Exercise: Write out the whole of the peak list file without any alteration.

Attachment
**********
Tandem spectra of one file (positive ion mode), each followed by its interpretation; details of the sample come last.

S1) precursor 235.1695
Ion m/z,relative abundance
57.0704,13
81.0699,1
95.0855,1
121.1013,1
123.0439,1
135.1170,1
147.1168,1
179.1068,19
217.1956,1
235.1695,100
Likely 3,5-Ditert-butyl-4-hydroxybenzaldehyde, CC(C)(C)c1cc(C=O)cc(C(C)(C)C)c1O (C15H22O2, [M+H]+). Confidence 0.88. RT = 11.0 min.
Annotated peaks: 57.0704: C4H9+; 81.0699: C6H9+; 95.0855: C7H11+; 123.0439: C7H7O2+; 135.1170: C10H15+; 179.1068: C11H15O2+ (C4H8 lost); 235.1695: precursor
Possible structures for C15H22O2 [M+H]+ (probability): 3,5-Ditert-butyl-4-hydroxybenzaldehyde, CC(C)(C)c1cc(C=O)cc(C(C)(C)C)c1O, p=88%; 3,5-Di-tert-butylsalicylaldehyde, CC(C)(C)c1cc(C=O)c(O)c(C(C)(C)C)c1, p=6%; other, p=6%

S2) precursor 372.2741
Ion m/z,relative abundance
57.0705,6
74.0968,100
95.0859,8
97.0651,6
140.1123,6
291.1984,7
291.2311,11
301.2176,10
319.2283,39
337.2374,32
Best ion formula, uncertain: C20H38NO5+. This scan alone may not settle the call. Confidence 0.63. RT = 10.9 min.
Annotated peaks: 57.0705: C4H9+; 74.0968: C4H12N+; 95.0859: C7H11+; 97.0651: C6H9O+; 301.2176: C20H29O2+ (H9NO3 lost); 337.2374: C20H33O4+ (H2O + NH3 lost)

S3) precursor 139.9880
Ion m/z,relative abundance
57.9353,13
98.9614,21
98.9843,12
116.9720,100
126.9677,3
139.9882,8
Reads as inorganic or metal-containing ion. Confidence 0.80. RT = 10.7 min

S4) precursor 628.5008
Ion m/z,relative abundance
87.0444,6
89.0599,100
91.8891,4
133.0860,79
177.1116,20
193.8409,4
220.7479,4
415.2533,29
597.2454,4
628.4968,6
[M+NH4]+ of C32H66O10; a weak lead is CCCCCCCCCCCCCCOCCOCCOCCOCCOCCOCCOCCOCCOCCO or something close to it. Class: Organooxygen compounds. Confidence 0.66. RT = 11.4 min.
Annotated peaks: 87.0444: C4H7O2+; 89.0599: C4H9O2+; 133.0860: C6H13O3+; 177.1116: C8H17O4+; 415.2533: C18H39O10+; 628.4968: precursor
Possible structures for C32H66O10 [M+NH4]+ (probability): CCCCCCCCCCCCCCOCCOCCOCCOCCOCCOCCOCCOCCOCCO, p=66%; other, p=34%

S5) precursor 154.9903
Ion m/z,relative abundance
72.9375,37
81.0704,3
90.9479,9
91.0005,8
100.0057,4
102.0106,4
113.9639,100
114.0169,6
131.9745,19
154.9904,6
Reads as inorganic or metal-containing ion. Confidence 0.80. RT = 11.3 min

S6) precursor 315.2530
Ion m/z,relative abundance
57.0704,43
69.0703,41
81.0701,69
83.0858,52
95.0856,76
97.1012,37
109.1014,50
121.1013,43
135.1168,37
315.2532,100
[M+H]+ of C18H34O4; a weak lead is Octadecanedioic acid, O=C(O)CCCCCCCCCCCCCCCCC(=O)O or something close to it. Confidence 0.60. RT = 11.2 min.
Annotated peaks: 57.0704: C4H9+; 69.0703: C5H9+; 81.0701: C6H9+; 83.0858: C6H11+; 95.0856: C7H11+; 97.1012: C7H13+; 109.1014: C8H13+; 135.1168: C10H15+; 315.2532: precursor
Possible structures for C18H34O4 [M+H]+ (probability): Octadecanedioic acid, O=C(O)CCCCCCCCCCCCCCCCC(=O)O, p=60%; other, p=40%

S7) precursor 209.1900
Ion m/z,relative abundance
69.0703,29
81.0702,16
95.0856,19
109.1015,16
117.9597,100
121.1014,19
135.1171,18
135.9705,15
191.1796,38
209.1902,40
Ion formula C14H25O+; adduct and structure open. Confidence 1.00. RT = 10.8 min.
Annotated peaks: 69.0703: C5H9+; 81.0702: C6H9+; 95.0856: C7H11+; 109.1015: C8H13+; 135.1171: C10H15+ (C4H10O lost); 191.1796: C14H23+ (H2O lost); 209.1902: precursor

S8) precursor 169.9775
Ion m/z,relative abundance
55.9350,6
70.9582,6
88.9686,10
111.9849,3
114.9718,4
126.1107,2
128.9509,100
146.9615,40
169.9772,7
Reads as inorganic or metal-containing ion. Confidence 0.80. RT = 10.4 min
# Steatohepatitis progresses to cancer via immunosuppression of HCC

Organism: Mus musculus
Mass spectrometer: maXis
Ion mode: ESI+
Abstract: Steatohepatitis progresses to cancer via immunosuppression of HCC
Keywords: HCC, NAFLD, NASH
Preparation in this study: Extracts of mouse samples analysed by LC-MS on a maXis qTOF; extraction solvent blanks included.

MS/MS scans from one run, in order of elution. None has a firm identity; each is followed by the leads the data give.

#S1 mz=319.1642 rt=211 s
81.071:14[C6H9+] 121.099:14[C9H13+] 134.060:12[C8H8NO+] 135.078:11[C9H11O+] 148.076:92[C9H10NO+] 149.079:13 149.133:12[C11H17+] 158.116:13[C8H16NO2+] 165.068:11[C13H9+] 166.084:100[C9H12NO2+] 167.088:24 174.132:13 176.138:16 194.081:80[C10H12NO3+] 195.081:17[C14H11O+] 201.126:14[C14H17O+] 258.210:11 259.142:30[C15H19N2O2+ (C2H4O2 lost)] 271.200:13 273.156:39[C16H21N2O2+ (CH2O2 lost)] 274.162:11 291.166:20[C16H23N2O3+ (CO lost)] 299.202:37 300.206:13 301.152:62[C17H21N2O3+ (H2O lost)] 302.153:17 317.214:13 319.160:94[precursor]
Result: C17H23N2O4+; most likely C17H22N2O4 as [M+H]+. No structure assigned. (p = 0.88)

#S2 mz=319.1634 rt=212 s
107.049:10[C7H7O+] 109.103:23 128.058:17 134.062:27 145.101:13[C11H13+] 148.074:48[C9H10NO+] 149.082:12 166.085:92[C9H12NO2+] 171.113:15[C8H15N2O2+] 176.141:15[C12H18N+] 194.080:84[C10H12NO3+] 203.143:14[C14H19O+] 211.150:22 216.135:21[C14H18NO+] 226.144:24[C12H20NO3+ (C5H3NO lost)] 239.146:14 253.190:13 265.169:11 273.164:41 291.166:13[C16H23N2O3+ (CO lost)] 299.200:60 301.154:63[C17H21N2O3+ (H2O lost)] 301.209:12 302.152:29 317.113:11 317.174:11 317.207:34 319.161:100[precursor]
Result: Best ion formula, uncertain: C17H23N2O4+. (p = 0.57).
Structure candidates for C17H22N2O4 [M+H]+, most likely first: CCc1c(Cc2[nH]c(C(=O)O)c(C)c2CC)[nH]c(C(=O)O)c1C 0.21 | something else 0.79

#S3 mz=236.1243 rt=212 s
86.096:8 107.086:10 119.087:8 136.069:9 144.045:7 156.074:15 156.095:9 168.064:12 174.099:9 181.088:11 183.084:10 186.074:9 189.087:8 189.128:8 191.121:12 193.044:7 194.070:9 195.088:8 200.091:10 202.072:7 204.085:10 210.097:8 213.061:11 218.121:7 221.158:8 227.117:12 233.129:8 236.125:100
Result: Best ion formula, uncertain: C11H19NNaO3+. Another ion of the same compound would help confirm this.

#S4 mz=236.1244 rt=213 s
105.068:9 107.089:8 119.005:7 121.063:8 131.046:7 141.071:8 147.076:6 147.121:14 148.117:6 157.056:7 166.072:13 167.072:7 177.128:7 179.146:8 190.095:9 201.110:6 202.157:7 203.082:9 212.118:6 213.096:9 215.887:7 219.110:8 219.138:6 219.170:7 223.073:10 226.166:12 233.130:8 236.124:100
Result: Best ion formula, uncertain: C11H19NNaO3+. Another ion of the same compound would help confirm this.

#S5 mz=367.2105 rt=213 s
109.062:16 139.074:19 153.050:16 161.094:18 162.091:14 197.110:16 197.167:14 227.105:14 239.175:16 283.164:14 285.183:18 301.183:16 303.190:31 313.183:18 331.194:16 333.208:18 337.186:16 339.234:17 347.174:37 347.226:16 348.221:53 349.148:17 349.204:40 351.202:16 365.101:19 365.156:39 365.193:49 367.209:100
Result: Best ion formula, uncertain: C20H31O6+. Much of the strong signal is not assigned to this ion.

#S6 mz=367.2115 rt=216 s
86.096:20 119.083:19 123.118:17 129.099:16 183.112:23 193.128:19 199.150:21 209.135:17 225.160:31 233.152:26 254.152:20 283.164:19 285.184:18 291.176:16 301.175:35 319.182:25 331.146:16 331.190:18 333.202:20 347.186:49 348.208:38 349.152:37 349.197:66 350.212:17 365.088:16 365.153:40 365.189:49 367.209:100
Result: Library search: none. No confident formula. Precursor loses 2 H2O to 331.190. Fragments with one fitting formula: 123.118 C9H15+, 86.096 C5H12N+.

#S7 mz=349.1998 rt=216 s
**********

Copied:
Tandem spectra of one file (positive ion mode), each followed by its interpretation; details of the sample come last.

S1) precursor 235.1695
Ion m/z,relative abundance
57.0704,13
81.0699,1
95.0855,1
121.1013,1
123.0439,1
135.1170,1
147.1168,1
179.1068,19
217.1956,1
235.1695,100
Likely 3,5-Ditert-butyl-4-hydroxybenzaldehyde, CC(C)(C)c1cc(C=O)cc(C(C)(C)C)c1O (C15H22O2, [M+H]+). Confidence 0.88. RT = 11.0 min.
Annotated peaks: 57.0704: C4H9+; 81.0699: C6H9+; 95.0855: C7H11+; 123.0439: C7H7O2+; 135.1170: C10H15+; 179.1068: C11H15O2+ (C4H8 lost); 235.1695: precursor
Possible structures for C15H22O2 [M+H]+ (probability): 3,5-Ditert-butyl-4-hydroxybenzaldehyde, CC(C)(C)c1cc(C=O)cc(C(C)(C)C)c1O, p=88%; 3,5-Di-tert-butylsalicylaldehyde, CC(C)(C)c1cc(C=O)c(O)c(C(C)(C)C)c1, p=6%; other, p=6%

S2) precursor 372.2741
Ion m/z,relative abundance
57.0705,6
74.0968,100
95.0859,8
97.0651,6
140.1123,6
291.1984,7
291.2311,11
301.2176,10
319.2283,39
337.2374,32
Best ion formula, uncertain: C20H38NO5+. This scan alone may not settle the call. Confidence 0.63. RT = 10.9 min.
Annotated peaks: 57.0705: C4H9+; 74.0968: C4H12N+; 95.0859: C7H11+; 97.0651: C6H9O+; 301.2176: C20H29O2+ (H9NO3 lost); 337.2374: C20H33O4+ (H2O + NH3 lost)

S3) precursor 139.9880
Ion m/z,relative abundance
57.9353,13
98.9614,21
98.9843,12
116.9720,100
126.9677,3
139.9882,8
Reads as inorganic or metal-containing ion. Confidence 0.80. RT = 10.7 min

S4) precursor 628.5008
Ion m/z,relative abundance
87.0444,6
89.0599,100
91.8891,4
133.0860,79
177.1116,20
193.8409,4
220.7479,4
415.2533,29
597.2454,4
628.4968,6
[M+NH4]+ of C32H66O10; a weak lead is CCCCCCCCCCCCCCOCCOCCOCCOCCOCCOCCOCCOCCOCCO or something close to it. Class: Organooxygen compounds. Confidence 0.66. RT = 11.4 min.
Annotated peaks: 87.0444: C4H7O2+; 89.0599: C4H9O2+; 133.0860: C6H13O3+; 177.1116: C8H17O4+; 415.2533: C18H39O10+; 628.4968: precursor
Possible structures for C32H66O10 [M+NH4]+ (probability): CCCCCCCCCCCCCCOCCOCCOCCOCCOCCOCCOCCOCCOCCO, p=66%; other, p=34%

S5) precursor 154.9903
Ion m/z,relative abundance
72.9375,37
81.0704,3
90.9479,9
91.0005,8
100.0057,4
102.0106,4
113.9639,100
114.0169,6
131.9745,19
154.9904,6
Reads as inorganic or metal-containing ion. Confidence 0.80. RT = 11.3 min

S6) precursor 315.2530
Ion m/z,relative abundance
57.0704,43
69.0703,41
81.0701,69
83.0858,52
95.0856,76
97.1012,37
109.1014,50
121.1013,43
135.1168,37
315.2532,100
[M+H]+ of C18H34O4; a weak lead is Octadecanedioic acid, O=C(O)CCCCCCCCCCCCCCCCC(=O)O or something close to it. Confidence 0.60. RT = 11.2 min.
Annotated peaks: 57.0704: C4H9+; 69.0703: C5H9+; 81.0701: C6H9+; 83.0858: C6H11+; 95.0856: C7H11+; 97.1012: C7H13+; 109.1014: C8H13+; 135.1168: C10H15+; 315.2532: precursor
Possible structures for C18H34O4 [M+H]+ (probability): Octadecanedioic acid, O=C(O)CCCCCCCCCCCCCCCCC(=O)O, p=60%; other, p=40%

S7) precursor 209.1900
Ion m/z,relative abundance
69.0703,29
81.0702,16
95.0856,19
109.1015,16
117.9597,100
121.1014,19
135.1171,18
135.9705,15
191.1796,38
209.1902,40
Ion formula C14H25O+; adduct and structure open. Confidence 1.00. RT = 10.8 min.
Annotated peaks: 69.0703: C5H9+; 81.0702: C6H9+; 95.0856: C7H11+; 109.1015: C8H13+; 135.1171: C10H15+ (C4H10O lost); 191.1796: C14H23+ (H2O lost); 209.1902: precursor

S8) precursor 169.9775
Ion m/z,relative abundance
55.9350,6
70.9582,6
88.9686,10
111.9849,3
114.9718,4
126.1107,2
128.9509,100
146.9615,40
169.9772,7
Reads as inorganic or metal-containing ion. Confidence 0.80. RT = 10.4 min
# Steatohepatitis progresses to cancer via immunosuppression of HCC

Organism: Mus musculus
Mass spectrometer: maXis
Ion mode: ESI+
Abstract: Steatohepatitis progresses to cancer via immunosuppression of HCC
Keywords: HCC, NAFLD, NASH
Preparation in this study: Extracts of mouse samples analysed by LC-MS on a maXis qTOF; extraction solvent blanks included.

MS/MS scans from one run, in order of elution. None has a firm identity; each is followed by the leads the data give.

#S1 mz=319.1642 rt=211 s
81.071:14[C6H9+] 121.099:14[C9H13+] 134.060:12[C8H8NO+] 135.078:11[C9H11O+] 148.076:92[C9H10NO+] 149.079:13 149.133:12[C11H17+] 158.116:13[C8H16NO2+] 165.068:11[C13H9+] 166.084:100[C9H12NO2+] 167.088:24 174.132:13 176.138:16 194.081:80[C10H12NO3+] 195.081:17[C14H11O+] 201.126:14[C14H17O+] 258.210:11 259.142:30[C15H19N2O2+ (C2H4O2 lost)] 271.200:13 273.156:39[C16H21N2O2+ (CH2O2 lost)] 274.162:11 291.166:20[C16H23N2O3+ (CO lost)] 299.202:37 300.206:13 301.152:62[C17H21N2O3+ (H2O lost)] 302.153:17 317.214:13 319.160:94[precursor]
Result: C17H23N2O4+; most likely C17H22N2O4 as [M+H]+. No structure assigned. (p = 0.88)

#S2 mz=319.1634 rt=212 s
107.049:10[C7H7O+] 109.103:23 128.058:17 134.062:27 145.101:13[C11H13+] 148.074:48[C9H10NO+] 149.082:12 166.085:92[C9H12NO2+] 171.113:15[C8H15N2O2+] 176.141:15[C12H18N+] 194.080:84[C10H12NO3+] 203.143:14[C14H19O+] 211.150:22 216.135:21[C14H18NO+] 226.144:24[C12H20NO3+ (C5H3NO lost)] 239.146:14 253.190:13 265.169:11 273.164:41 291.166:13[C16H23N2O3+ (CO lost)] 299.200:60 301.154:63[C17H21N2O3+ (H2O lost)] 301.209:12 302.152:29 317.113:11 317.174:11 317.207:34 319.161:100[precursor]
Result: Best ion formula, uncertain: C17H23N2O4+. (p = 0.57).
Structure candidates for C17H22N2O4 [M+H]+, most likely first: CCc1c(Cc2[nH]c(C(=O)O)c(C)c2CC)[nH]c(C(=O)O)c1C 0.21 | something else 0.79

#S3 mz=236.1243 rt=212 s
86.096:8 107.086:10 119.087:8 136.069:9 144.045:7 156.074:15 156.095:9 168.064:12 174.099:9 181.088:11 183.084:10 186.074:9 189.087:8 189.128:8 191.121:12 193.044:7 194.070:9 195.088:8 200.091:10 202.072:7 204.085:10 210.097:8 213.061:11 218.121:7 221.158:8 227.117:12 233.129:8 236.125:100
Result: Best ion formula, uncertain: C11H19NNaO3+. Another ion of the same compound would help confirm this.

#S4 mz=236.1244 rt=213 s
105.068:9 107.089:8 119.005:7 121.063:8 131.046:7 141.071:8 147.076:6 147.121:14 148.117:6 157.056:7 166.072:13 167.072:7 177.128:7 179.146:8 190.095:9 201.110:6 202.157:7 203.082:9 212.118:6 213.096:9 215.887:7 219.110:8 219.138:6 219.170:7 223.073:10 226.166:12 233.130:8 236.124:100
Result: Best ion formula, uncertain: C11H19NNaO3+. Another ion of the same compound would help confirm this.

#S5 mz=367.2105 rt=213 s
109.062:16 139.074:19 153.050:16 161.094:18 162.091:14 197.110:16 197.167:14 227.105:14 239.175:16 283.164:14 285.183:18 301.183:16 303.190:31 313.183:18 331.194:16 333.208:18 337.186:16 339.234:17 347.174:37 347.226:16 348.221:53 349.148:17 349.204:40 351.202:16 365.101:19 365.156:39 365.193:49 367.209:100
Result: Best ion formula, uncertain: C20H31O6+. Much of the strong signal is not assigned to this ion.

#S6 mz=367.2115 rt=216 s
86.096:20 119.083:19 123.118:17 129.099:16 183.112:23 193.128:19 199.150:21 209.135:17 225.160:31 233.152:26 254.152:20 283.164:19 285.184:18 291.176:16 301.175:35 319.182:25 331.146:16 331.190:18 333.202:20 347.186:49 348.208:38 349.152:37 349.197:66 350.212:17 365.088:16 365.153:40 365.189:49 367.209:100
Result: Library search: none. No confident formula. Precursor loses 2 H2O to 331.190. Fragments with one fitting formula: 123.118 C9H15+, 86.096 C5H12N+.

#S7 mz=349.1998 rt=216 s